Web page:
The new academic year has started, which always feels like a time of new beginnings and new possibilities. But for the PhDs working on the Computational Humanities projects it may feel like the beginning of the end, as many of the projects come to completion in the coming months. At our opening ‘new trends in eHumanities’ meeting on 17 September, each of the four project teams presented their work. It was great to hear about the progress being made, and particularly about the sophistication with which team members are dealing with the representation of uncertainty in their data, and experimenting with different algorithms and models. An update of the Riddle of Literary Quality project by Karina van Dalen can be found in this issue, and you can always check the website for the latest project updates.
In this issue of the eMagazine, we travel the world, with reports from the DH Benelux meeting held in Antwerp, the North American Chapter of the Association for Computational Linguistics in Denver, and the DH conference at the Siberian Federal University in Krasnoyarsk. Coffee tips are provided, as well as accounts showcasing the richness and diversity of the field around the world. Kim Jautze reports on work she has been doing about the translation process of Spanish plays during the Dutch Golden Age. Jacqueline Hicks reflects on a few different events she has attended, and what they mean for the future of digital humanities as a field, and how to bring together digital and computational methods with the study of the digital as an increasingly pervasive object in everyday life, a theme that also came up in Siberia.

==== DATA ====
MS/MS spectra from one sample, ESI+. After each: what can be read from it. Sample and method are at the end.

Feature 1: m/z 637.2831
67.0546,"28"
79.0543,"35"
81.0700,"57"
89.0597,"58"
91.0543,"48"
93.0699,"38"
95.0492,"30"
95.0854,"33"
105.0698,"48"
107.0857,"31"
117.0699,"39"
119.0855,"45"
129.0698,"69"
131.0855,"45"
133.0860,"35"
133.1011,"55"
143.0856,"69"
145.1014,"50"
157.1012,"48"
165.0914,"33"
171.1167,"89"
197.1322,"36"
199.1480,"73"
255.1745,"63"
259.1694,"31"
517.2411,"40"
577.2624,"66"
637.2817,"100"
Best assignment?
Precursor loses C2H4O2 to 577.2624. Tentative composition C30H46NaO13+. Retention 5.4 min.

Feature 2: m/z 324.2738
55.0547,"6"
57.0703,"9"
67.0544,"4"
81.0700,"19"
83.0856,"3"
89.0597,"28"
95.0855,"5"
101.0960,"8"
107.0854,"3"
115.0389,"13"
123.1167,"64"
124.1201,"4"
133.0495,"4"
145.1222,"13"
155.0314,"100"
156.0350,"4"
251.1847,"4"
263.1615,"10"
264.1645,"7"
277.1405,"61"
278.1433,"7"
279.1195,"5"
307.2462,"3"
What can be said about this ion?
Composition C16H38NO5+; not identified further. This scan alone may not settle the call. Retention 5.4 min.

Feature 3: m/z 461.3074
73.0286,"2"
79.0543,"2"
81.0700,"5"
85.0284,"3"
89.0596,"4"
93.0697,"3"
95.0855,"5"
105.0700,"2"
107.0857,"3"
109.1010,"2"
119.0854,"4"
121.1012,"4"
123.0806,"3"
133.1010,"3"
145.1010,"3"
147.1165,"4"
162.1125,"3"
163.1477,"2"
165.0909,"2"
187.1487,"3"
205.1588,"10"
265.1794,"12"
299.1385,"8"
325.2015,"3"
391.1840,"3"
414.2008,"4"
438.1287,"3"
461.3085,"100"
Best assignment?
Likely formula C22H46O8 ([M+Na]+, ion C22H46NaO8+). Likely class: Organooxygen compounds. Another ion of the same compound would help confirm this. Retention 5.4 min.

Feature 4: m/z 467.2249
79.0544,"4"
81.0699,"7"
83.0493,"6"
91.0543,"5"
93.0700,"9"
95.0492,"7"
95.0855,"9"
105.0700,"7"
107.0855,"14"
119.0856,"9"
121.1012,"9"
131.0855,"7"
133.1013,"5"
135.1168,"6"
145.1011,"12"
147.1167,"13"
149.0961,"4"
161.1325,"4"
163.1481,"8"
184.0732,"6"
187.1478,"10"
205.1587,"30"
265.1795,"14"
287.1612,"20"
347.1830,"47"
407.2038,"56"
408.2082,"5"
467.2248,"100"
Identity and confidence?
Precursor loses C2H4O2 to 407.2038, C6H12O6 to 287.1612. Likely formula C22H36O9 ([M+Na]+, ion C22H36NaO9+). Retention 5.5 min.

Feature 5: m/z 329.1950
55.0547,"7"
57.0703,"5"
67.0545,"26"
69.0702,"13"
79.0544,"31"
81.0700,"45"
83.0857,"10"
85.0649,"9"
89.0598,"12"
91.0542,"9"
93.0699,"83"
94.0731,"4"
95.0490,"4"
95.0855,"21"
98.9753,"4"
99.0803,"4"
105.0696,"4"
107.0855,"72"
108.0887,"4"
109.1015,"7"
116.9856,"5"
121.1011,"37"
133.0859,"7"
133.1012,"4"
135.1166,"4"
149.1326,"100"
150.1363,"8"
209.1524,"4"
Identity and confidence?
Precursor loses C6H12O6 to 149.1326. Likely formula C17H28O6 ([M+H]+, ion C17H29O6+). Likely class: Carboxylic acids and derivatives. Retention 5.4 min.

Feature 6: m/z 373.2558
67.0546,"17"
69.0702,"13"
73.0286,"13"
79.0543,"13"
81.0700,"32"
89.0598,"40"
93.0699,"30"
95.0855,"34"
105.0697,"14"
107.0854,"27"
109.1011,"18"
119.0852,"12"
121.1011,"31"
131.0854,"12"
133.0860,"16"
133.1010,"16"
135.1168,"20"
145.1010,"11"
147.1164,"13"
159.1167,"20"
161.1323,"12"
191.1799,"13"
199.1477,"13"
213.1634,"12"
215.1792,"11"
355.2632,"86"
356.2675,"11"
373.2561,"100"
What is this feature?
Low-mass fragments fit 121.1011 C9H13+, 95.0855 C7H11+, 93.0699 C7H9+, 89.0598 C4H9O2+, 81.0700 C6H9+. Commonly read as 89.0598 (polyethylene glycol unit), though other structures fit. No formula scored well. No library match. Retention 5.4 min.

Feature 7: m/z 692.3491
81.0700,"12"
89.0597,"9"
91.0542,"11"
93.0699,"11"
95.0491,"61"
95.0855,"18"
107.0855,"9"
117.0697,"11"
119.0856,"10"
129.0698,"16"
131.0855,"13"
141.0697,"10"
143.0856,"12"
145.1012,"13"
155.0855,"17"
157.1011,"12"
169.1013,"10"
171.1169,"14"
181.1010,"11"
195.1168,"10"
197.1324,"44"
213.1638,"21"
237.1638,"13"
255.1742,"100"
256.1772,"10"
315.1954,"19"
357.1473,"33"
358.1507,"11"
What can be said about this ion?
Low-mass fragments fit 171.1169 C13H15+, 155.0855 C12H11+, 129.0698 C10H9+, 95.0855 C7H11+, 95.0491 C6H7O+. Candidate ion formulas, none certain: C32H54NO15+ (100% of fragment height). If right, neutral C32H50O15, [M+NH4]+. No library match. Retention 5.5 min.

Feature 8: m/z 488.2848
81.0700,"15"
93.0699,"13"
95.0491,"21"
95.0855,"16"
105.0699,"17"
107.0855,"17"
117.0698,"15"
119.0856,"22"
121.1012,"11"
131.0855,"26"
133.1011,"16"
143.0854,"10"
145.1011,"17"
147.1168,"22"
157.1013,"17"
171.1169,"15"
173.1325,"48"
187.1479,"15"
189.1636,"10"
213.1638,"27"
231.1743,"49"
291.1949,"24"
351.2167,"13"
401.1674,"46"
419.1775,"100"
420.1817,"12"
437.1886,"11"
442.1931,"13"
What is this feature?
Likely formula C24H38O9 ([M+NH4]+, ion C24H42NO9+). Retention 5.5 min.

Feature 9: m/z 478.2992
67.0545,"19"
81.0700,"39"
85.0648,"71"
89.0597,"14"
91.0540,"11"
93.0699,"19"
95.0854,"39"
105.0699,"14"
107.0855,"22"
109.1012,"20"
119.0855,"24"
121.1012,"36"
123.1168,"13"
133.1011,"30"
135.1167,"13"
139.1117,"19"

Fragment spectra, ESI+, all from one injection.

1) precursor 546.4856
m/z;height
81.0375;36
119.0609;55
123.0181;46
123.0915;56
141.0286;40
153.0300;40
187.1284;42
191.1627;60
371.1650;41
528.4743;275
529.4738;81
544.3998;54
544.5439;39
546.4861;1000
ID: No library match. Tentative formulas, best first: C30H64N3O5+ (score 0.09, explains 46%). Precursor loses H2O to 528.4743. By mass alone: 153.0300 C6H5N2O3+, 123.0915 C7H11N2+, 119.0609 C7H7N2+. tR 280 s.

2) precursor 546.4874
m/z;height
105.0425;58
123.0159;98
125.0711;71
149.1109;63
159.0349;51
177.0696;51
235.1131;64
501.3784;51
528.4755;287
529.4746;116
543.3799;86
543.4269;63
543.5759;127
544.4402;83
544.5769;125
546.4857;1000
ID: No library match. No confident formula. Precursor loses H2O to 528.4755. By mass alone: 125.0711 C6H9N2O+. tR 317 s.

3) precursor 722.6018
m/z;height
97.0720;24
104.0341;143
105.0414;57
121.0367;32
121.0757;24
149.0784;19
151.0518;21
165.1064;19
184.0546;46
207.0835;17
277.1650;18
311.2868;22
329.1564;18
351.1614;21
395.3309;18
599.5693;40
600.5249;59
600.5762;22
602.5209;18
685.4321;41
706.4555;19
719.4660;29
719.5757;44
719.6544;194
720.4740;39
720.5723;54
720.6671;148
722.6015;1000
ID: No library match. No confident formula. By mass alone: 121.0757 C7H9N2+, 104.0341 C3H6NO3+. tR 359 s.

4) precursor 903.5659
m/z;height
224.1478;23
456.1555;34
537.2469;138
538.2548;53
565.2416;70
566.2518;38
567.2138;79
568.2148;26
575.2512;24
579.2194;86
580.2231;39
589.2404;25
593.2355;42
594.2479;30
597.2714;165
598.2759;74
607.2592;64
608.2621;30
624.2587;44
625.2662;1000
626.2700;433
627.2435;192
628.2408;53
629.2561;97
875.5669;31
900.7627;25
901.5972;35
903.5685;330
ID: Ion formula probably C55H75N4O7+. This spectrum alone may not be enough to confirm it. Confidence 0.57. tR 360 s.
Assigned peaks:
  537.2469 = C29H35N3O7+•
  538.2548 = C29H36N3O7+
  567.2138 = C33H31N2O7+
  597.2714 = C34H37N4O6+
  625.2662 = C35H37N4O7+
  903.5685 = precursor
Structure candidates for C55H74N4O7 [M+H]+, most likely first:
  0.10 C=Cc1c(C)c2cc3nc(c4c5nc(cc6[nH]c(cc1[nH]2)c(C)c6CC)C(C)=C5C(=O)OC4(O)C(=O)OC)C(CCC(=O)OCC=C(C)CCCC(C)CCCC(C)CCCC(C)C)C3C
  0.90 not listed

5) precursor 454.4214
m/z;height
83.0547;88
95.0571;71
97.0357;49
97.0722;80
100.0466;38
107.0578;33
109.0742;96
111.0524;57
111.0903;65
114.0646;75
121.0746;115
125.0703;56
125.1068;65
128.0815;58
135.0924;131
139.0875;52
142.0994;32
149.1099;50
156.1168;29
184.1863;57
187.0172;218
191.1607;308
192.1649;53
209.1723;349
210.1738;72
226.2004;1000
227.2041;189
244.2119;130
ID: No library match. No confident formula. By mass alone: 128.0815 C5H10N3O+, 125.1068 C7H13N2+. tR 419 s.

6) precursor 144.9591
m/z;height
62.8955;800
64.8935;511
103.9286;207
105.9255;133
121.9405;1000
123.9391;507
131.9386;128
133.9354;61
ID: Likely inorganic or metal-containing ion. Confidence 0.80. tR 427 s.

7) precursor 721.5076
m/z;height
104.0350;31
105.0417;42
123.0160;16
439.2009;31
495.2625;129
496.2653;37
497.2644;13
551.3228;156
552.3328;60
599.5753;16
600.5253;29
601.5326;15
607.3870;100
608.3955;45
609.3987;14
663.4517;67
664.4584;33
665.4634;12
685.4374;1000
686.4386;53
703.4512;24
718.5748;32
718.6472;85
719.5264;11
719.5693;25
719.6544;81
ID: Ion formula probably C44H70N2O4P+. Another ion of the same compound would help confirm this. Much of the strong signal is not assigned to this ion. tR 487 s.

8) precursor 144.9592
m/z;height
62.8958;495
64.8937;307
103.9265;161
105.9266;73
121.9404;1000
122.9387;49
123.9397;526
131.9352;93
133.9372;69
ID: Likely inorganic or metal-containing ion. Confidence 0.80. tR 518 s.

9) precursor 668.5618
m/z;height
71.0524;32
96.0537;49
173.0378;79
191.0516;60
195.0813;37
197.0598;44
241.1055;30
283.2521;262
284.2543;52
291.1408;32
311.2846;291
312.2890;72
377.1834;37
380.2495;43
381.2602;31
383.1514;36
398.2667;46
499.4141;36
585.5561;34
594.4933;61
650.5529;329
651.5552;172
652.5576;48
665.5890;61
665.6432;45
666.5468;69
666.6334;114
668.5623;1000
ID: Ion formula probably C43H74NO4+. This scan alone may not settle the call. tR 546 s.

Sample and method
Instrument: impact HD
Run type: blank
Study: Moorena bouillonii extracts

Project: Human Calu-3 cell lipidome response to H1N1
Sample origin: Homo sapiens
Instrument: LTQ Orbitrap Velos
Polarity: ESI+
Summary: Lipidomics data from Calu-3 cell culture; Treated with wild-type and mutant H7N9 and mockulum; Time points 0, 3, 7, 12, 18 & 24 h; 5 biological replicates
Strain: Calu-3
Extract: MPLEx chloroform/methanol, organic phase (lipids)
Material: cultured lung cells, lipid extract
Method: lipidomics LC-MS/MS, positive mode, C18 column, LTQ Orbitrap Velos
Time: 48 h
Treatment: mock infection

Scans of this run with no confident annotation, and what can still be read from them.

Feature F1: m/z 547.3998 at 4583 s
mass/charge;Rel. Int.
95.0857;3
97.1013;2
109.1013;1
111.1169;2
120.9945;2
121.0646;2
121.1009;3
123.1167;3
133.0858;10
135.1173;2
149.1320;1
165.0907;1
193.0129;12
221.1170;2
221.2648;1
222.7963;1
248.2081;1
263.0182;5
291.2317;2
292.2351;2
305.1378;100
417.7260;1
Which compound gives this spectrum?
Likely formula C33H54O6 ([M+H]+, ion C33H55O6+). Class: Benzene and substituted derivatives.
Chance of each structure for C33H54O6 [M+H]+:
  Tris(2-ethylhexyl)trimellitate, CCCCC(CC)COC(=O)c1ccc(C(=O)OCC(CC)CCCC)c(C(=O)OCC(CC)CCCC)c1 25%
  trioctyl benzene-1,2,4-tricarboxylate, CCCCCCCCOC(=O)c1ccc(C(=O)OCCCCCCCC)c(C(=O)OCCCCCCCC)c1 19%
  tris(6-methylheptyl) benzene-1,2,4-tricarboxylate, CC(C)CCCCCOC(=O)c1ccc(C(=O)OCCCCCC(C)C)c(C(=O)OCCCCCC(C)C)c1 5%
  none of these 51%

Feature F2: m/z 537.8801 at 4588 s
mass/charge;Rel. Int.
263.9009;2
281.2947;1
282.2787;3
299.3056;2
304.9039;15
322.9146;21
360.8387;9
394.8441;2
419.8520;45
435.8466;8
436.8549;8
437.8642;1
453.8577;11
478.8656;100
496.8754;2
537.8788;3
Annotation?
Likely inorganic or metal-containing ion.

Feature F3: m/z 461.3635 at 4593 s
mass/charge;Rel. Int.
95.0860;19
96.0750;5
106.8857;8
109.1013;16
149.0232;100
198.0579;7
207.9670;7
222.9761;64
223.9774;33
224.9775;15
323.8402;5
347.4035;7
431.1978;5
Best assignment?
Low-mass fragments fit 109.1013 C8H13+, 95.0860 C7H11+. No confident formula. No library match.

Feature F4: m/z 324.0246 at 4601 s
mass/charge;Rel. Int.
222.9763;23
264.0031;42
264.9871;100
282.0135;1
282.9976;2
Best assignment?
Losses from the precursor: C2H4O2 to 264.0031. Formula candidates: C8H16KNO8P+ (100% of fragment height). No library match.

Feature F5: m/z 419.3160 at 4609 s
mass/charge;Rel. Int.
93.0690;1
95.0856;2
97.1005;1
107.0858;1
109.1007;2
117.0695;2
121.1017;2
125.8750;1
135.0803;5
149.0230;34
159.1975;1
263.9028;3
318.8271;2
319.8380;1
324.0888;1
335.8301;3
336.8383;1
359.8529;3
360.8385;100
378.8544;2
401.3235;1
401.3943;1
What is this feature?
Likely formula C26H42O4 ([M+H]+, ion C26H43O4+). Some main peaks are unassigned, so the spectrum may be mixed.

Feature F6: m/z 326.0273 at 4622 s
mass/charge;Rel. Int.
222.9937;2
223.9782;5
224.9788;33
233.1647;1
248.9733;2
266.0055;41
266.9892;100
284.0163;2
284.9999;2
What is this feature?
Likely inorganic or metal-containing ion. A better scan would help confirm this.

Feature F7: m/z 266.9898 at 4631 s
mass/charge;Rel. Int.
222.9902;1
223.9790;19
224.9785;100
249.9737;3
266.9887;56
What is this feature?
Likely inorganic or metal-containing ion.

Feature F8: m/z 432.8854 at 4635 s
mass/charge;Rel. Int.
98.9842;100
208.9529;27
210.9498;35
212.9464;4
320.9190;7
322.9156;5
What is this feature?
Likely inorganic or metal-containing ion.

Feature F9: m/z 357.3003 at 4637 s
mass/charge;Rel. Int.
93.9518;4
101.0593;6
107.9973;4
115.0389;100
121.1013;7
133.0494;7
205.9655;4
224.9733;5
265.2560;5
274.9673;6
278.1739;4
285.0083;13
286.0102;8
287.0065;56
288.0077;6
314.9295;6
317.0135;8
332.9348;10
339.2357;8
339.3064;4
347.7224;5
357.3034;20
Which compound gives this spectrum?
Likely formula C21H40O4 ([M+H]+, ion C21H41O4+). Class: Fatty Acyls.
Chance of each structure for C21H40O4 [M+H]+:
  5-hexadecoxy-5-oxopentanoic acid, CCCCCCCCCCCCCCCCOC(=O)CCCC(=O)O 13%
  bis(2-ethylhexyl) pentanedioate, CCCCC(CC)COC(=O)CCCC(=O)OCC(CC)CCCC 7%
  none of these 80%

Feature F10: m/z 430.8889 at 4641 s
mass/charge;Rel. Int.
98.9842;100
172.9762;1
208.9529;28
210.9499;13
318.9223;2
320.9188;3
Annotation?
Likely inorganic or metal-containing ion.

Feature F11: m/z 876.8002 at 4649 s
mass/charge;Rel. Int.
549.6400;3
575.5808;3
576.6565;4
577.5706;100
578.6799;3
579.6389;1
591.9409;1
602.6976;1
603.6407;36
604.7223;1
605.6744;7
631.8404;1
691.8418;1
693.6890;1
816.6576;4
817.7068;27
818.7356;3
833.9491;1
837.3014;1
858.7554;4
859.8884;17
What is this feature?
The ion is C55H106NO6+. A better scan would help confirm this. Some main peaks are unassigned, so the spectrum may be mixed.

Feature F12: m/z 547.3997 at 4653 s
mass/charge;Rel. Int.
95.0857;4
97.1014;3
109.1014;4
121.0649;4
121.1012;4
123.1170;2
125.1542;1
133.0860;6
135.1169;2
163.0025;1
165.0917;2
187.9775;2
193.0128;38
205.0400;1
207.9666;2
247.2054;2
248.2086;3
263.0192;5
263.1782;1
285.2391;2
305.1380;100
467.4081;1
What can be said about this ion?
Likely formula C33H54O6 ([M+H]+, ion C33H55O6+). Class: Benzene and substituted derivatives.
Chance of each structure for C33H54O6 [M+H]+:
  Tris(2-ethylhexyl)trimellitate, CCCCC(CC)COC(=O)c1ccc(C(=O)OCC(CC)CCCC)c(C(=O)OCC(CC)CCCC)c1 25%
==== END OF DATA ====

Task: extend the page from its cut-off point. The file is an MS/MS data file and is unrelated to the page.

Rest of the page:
Understanding how to use digital technologies to organize knowledge is an important strand of our work. Associate researcher, Richard Smiraglia, brings us up-to-date with his work in this area, both his ongoing project based on the music for silent film archives at the EYE Museum, and his new book on the topic, introducing tools for ontology extraction. Andrea Scharnhorst also reflects on knowledge organization, reporting on the COST workshop she attended about the fate of rare disciplines. There is a fuller announcement of another COST workshop about education indicators, organized by Christophe Guéret.
In the previous issue of the eMagazine, we announced a workshop about tool criticism – a full report of that stimulating day can now be found on the workshop website. More interesting events are planned for the coming months. Allen Riddell from Dartmouth College will be joining us for the rest of this calendar year, and on 15 October he will be presenting his work about the success of the British novel in the long 19th century – more details in this issue. Other dates to mark in your diary are 10 December when Laura Mandell from Texas A&M University will be presenting our end-of-year lecture, and 20 May 2016 for the final all-day event of the Computational Humanities projects. But first we can look forward to the 3th National eScience Symposium, being held in Amsterdam on 8 October. We are co-organising the digital humanities and social sciences track at the symposium together with the NLeSC. It promises to be a great day with speakers such as José van Dijck, president of the KNAW, and Evelyn Ruppert, editor of Big Data & Society, and many others. I look forward to seeing many of you there.